How to Comply With New Data Security Rules

April 25, 2018

The effects of a European Union rule that aims to strengthen data privacy and security will be far-reaching, having implications for how businesses across the world—including U.S. real estate brokerages—collect and manage customer information.

The General Data Protection Regulation, or GDPR, takes effect May 25. Because the new rule governs how all websites and businesses treat the data belonging to EU residents, the rule applies to organizations across the world, regardless of whether they do business outside the United States. The National Association of REALTORS® held a Facebook Live discussion Tuesday to help brokerages, associations, and MLSs prepare for the upcoming deadline.



“It kind of changes the way the internet used to work,” NAR Senior Counsel Finley Maxson told the Facebook Live audience, noting that website operators will need to proactively ask visitors for permission to collect their data. “Originally, the internet was opt-out. Now companies have to get individuals’ consent to collect their data, and they have to tell them how they’re going to use it.”

The GDPR covers anyone who is a European resident, regardless of citizenship. The penalties for violating the rule are significant: For serious infractions, companies could be fined 20 million euros (or nearly $24.5 million), or 4 percent of their worldwide annual revenue for the prior financial year—whichever is higher.

Updating Your Practices

The first step for any organization is to figure out what consumer information is being stored and where it’s located. “To know what data you have on consumers, you need to do a data inventory,” Liz Sturrock, NAR’s vice president of information technology, told livestream viewers. She suggested brokers and other leaders reach out to all staff and associates to ensure the company has a full accounting of any personal information that might be stored across departments.

Under these new rules, businesses will be responsible for notifying online visitors of their rights, which means most will have to change their websites’ terms of use. Most site administrators have been using what’s known as “implied consent,” but now they’ll have to shift to “affirmative consent.” “It used to be that internet users automatically agreed to the terms of use by simply visiting the website,” Maxson explained. But now sites have to explicitly ask for consent, most often through a pop-up window or “lightbox” feature.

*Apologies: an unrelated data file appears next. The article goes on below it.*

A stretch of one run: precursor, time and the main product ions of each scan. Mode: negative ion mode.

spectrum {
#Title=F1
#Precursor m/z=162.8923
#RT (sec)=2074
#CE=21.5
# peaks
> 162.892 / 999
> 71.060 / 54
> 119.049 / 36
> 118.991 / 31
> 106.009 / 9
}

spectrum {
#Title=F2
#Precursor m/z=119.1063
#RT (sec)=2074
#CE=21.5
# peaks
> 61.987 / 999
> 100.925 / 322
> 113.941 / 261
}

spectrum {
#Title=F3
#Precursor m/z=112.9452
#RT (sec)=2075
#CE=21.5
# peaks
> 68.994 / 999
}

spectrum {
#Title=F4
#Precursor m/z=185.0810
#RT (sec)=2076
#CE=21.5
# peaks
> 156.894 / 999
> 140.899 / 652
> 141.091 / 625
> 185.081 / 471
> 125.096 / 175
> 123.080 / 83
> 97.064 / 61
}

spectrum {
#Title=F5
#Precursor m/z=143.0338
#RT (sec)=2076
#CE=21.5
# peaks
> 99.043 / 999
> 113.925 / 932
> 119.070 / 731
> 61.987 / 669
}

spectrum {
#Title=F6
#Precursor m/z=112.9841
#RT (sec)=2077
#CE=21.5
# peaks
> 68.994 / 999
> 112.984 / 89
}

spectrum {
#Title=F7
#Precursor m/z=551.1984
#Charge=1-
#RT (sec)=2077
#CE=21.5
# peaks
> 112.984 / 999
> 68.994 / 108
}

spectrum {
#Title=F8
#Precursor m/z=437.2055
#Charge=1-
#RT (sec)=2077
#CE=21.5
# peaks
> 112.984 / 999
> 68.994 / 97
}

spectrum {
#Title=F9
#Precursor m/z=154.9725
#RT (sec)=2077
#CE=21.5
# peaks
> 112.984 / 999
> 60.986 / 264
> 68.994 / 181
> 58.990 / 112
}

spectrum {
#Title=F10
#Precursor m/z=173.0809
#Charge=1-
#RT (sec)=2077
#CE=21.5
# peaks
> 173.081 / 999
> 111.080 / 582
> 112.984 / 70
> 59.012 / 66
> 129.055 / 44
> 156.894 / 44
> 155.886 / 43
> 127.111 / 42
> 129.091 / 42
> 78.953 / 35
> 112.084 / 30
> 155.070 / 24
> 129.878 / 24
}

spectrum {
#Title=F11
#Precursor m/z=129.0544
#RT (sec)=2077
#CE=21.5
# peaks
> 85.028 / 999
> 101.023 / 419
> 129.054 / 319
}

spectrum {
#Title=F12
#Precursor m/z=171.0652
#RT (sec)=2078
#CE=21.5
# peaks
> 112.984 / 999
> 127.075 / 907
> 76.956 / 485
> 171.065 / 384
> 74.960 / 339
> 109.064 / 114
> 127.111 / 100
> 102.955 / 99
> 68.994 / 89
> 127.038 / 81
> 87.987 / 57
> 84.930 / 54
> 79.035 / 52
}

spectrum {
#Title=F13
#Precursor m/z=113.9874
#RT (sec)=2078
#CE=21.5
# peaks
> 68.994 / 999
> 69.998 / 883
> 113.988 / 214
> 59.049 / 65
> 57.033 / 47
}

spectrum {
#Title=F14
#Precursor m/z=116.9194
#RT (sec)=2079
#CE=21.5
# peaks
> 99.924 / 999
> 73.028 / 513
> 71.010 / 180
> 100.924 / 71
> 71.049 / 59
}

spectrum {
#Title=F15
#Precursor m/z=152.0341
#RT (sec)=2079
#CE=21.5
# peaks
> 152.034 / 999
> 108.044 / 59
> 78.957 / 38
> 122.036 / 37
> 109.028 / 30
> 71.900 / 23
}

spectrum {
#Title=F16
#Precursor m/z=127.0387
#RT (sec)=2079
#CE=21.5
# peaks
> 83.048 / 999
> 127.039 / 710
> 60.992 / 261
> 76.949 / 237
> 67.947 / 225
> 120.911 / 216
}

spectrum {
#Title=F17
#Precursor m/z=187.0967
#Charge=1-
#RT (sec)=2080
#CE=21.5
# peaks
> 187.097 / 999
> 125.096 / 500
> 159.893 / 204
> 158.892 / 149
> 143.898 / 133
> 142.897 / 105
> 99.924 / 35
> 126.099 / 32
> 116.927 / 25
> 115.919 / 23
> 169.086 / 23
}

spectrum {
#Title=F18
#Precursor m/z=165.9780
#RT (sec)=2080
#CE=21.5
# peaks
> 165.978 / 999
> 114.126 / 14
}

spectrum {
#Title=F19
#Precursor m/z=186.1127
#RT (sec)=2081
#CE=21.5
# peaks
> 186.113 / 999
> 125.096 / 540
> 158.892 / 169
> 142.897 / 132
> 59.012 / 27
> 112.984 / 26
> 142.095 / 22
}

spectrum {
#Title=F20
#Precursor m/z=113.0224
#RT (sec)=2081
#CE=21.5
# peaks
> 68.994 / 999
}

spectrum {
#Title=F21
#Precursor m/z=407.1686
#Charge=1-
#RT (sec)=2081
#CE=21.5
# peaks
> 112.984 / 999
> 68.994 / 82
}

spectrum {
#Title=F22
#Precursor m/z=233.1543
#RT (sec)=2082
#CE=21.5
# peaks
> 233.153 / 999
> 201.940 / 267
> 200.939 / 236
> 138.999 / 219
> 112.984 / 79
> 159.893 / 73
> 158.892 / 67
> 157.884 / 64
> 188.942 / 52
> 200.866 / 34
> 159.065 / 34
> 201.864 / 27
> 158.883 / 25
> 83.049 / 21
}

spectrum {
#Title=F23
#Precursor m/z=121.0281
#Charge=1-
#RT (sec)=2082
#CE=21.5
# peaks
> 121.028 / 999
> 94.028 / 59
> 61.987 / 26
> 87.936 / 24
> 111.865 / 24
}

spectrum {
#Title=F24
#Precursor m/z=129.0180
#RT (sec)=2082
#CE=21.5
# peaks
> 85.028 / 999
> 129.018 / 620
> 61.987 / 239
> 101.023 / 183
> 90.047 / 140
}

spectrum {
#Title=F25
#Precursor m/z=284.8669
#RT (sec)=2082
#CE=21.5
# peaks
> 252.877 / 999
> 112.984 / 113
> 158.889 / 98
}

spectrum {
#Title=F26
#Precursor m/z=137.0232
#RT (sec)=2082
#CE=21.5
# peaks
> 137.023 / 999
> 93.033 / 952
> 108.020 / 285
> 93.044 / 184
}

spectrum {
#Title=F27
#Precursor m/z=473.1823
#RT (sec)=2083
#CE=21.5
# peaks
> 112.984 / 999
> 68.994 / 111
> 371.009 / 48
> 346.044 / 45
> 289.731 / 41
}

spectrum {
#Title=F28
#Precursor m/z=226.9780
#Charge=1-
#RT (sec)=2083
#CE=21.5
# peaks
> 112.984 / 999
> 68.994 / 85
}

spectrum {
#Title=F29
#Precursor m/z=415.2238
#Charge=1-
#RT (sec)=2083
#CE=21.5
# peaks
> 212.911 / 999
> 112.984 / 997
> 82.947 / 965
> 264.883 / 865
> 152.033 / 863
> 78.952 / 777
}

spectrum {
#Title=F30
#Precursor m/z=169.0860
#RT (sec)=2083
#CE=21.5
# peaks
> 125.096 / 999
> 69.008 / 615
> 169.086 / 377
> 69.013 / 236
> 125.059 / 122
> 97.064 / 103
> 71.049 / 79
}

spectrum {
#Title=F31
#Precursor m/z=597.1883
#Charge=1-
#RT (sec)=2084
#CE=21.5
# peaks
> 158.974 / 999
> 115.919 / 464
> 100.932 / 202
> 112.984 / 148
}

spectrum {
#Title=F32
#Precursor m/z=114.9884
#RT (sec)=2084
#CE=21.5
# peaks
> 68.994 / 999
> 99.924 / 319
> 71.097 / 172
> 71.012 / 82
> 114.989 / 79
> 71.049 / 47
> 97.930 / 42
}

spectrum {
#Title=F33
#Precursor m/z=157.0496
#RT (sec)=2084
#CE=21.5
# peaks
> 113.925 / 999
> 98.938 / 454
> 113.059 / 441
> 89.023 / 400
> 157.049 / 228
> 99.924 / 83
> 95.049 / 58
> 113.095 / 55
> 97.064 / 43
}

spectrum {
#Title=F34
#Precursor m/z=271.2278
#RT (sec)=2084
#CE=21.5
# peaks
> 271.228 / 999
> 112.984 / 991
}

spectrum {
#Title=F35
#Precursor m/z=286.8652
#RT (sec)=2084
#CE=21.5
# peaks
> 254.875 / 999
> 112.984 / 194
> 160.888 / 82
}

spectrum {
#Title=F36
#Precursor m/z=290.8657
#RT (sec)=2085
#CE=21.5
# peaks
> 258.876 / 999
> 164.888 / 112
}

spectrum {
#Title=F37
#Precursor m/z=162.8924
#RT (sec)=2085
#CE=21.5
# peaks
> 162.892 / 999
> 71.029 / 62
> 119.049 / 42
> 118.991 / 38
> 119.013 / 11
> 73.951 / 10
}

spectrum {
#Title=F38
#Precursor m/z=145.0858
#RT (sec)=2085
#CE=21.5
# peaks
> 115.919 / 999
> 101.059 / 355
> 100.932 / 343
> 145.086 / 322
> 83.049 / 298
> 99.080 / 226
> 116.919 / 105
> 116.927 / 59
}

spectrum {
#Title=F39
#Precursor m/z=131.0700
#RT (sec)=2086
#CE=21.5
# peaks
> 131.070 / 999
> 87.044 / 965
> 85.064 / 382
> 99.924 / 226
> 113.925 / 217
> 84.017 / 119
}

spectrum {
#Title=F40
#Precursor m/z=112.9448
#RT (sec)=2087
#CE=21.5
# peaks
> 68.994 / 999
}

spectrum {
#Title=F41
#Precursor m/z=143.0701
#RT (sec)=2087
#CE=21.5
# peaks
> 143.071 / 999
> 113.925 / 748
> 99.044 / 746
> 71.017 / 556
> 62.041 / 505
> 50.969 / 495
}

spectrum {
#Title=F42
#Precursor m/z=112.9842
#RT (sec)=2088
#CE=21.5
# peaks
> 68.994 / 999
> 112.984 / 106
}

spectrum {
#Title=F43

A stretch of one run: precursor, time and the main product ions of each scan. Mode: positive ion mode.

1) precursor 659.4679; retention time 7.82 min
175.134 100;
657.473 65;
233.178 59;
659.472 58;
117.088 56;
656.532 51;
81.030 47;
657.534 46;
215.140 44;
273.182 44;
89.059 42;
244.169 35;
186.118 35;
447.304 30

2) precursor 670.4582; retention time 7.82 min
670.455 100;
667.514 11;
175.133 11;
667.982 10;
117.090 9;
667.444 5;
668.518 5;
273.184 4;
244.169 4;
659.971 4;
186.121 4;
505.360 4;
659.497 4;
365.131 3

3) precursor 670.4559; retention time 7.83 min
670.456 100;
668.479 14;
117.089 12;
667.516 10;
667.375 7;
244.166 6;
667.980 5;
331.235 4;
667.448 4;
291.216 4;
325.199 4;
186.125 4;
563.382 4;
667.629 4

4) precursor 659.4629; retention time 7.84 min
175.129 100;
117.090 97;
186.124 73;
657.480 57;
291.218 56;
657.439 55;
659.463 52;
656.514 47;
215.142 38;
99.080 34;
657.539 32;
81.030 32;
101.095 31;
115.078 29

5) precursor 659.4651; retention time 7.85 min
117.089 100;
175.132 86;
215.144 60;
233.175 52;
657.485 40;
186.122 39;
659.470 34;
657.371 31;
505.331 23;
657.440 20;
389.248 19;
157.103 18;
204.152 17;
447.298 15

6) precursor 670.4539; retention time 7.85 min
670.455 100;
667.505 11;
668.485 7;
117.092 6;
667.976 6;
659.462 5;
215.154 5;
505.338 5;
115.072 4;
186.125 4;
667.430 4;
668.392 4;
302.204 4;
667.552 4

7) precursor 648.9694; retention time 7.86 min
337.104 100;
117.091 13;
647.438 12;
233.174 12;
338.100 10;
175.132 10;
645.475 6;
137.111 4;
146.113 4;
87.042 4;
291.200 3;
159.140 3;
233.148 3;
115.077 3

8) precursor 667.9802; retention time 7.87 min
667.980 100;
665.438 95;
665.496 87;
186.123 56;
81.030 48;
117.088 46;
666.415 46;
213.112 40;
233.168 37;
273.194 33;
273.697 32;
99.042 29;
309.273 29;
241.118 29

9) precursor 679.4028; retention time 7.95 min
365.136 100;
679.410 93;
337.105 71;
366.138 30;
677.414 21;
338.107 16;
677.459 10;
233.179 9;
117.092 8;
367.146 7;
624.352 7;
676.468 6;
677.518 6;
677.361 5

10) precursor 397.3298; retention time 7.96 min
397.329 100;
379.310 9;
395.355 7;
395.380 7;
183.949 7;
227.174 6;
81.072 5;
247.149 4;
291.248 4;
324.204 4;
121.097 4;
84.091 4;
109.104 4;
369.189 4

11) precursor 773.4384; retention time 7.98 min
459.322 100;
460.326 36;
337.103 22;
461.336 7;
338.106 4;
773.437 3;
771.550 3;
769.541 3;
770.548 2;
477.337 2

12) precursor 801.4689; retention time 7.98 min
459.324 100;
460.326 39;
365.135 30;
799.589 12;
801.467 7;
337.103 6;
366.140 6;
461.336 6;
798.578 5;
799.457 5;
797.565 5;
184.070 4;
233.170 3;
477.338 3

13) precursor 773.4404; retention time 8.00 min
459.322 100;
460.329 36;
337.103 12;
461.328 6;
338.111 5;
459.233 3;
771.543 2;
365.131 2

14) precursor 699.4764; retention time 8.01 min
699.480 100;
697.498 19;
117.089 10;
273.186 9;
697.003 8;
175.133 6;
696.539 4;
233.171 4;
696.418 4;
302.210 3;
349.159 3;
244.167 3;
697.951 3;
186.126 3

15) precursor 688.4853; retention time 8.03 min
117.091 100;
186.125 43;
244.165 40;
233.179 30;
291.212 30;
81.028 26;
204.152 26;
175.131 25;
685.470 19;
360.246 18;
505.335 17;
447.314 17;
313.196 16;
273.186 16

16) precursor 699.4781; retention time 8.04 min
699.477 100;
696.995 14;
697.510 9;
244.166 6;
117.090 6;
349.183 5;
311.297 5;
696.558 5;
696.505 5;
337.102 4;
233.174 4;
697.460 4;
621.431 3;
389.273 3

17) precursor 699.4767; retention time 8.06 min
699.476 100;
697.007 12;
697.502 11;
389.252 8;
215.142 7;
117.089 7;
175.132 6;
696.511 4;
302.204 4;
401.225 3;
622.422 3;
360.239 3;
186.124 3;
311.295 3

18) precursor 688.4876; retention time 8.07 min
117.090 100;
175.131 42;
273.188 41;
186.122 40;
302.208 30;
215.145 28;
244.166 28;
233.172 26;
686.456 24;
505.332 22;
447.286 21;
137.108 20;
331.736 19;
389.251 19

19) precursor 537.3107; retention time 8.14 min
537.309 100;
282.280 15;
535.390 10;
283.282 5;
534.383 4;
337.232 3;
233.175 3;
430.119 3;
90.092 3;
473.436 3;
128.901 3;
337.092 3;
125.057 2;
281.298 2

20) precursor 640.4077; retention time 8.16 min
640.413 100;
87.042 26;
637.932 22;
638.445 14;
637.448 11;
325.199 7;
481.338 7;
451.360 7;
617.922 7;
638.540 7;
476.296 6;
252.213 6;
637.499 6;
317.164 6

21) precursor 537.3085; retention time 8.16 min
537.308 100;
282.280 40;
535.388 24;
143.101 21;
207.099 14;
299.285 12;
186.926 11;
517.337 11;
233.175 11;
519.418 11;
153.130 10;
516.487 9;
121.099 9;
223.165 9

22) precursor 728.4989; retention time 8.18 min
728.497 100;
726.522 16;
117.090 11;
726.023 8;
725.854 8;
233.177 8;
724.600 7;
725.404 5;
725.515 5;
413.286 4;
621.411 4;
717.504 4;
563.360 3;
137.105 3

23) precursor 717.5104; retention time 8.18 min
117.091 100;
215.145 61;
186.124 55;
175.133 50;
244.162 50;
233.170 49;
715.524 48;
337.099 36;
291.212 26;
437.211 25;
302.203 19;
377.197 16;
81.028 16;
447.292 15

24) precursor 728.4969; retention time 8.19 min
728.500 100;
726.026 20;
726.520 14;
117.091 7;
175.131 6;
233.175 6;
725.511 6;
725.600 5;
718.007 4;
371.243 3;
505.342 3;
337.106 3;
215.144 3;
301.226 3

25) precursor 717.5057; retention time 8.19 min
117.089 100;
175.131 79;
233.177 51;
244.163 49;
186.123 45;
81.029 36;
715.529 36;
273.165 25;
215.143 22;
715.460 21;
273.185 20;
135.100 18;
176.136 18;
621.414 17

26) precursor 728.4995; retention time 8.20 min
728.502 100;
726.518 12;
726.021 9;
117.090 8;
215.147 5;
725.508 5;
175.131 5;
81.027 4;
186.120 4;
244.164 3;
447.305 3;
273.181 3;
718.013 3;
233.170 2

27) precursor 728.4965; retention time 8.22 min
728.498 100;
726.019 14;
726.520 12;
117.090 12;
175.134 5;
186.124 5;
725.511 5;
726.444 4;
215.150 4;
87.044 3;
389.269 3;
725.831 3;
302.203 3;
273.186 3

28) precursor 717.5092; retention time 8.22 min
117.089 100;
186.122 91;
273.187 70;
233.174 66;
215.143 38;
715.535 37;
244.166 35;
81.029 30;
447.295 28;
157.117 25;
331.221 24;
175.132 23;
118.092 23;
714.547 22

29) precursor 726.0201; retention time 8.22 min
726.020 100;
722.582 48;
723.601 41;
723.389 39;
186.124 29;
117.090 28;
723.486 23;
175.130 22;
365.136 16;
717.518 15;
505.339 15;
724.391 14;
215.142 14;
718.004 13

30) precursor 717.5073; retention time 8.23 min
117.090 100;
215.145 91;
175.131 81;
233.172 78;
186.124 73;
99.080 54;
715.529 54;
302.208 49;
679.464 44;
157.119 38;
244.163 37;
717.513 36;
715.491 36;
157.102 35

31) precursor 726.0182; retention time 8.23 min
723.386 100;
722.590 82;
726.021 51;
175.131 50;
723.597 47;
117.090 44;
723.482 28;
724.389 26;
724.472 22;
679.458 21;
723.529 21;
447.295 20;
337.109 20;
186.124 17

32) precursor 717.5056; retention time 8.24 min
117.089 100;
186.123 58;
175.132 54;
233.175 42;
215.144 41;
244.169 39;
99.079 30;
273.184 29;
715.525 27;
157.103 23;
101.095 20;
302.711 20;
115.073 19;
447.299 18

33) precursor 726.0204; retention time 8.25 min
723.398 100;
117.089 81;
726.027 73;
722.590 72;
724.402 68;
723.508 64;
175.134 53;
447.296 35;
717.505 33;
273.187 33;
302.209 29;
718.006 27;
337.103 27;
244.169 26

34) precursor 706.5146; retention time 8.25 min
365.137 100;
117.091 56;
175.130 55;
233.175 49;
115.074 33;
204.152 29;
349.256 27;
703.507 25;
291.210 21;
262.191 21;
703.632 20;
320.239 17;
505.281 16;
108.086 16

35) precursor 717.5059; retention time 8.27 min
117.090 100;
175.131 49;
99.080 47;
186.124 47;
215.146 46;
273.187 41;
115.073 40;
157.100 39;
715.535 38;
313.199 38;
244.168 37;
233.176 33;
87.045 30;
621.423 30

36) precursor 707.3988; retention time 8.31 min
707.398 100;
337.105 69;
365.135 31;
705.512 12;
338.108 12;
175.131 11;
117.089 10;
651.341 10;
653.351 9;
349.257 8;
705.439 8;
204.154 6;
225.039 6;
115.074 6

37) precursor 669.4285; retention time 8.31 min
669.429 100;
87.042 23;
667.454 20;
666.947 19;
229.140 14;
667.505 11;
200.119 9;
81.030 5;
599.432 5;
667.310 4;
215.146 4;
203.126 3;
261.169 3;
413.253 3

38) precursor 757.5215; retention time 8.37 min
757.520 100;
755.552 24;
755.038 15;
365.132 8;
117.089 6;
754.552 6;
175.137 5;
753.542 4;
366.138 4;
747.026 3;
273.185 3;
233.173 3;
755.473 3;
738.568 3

In addition to asking web visitors to actively demonstrate that they agree to your terms of use, Sturrock suggests finding ways to make it easy for EU residents to exercise their new GDPR rights. “Put a web form on your website offering visitors the opportunity to be forgotten,” Sturrock suggested, “or put up an email address where they can contact you.”

You also need to make sure that your vendors comply with these rules. Many tech companies are already in or working toward compliance, but it’s important to check. “Engage your vendors today. Start talking to them about what they’re doing to prepare for GDPR and what you need to do to ensure their product works safely,” Sturrock said.

Another GDPR requirement is that companies must reach out to new entities about data breaches and must do so within 72 hours of first becoming aware of a leak that’s impacted customer information. “If you do have EU residents’ data, you must provide notice to an authority in each country” where users are affected,” Maxson told the audience.

Both Maxson and Sturrock noted that the GDPR does not apply to the way real estate pros target their marketing to American residents. But given the direction of data privacy and security, Sturrock advised practitioners to begin making efforts to comply right away: “Start the work. If you can’t be compliant by May 25, keep working your plan and showing that you’re making a good-faith effort to comply. Don’t ignore it.”

Even if website operators could somehow prove that none of the information they gather is related to any resident of the EU, it’s possible the United States will institute a similar rule. Sturrock noted that adoption of such a rule in the U.S. depends on the administration in power, but “having laws within the U.S. to help govern this would help protect everyone in the long run.”

—REALTOR® Magazine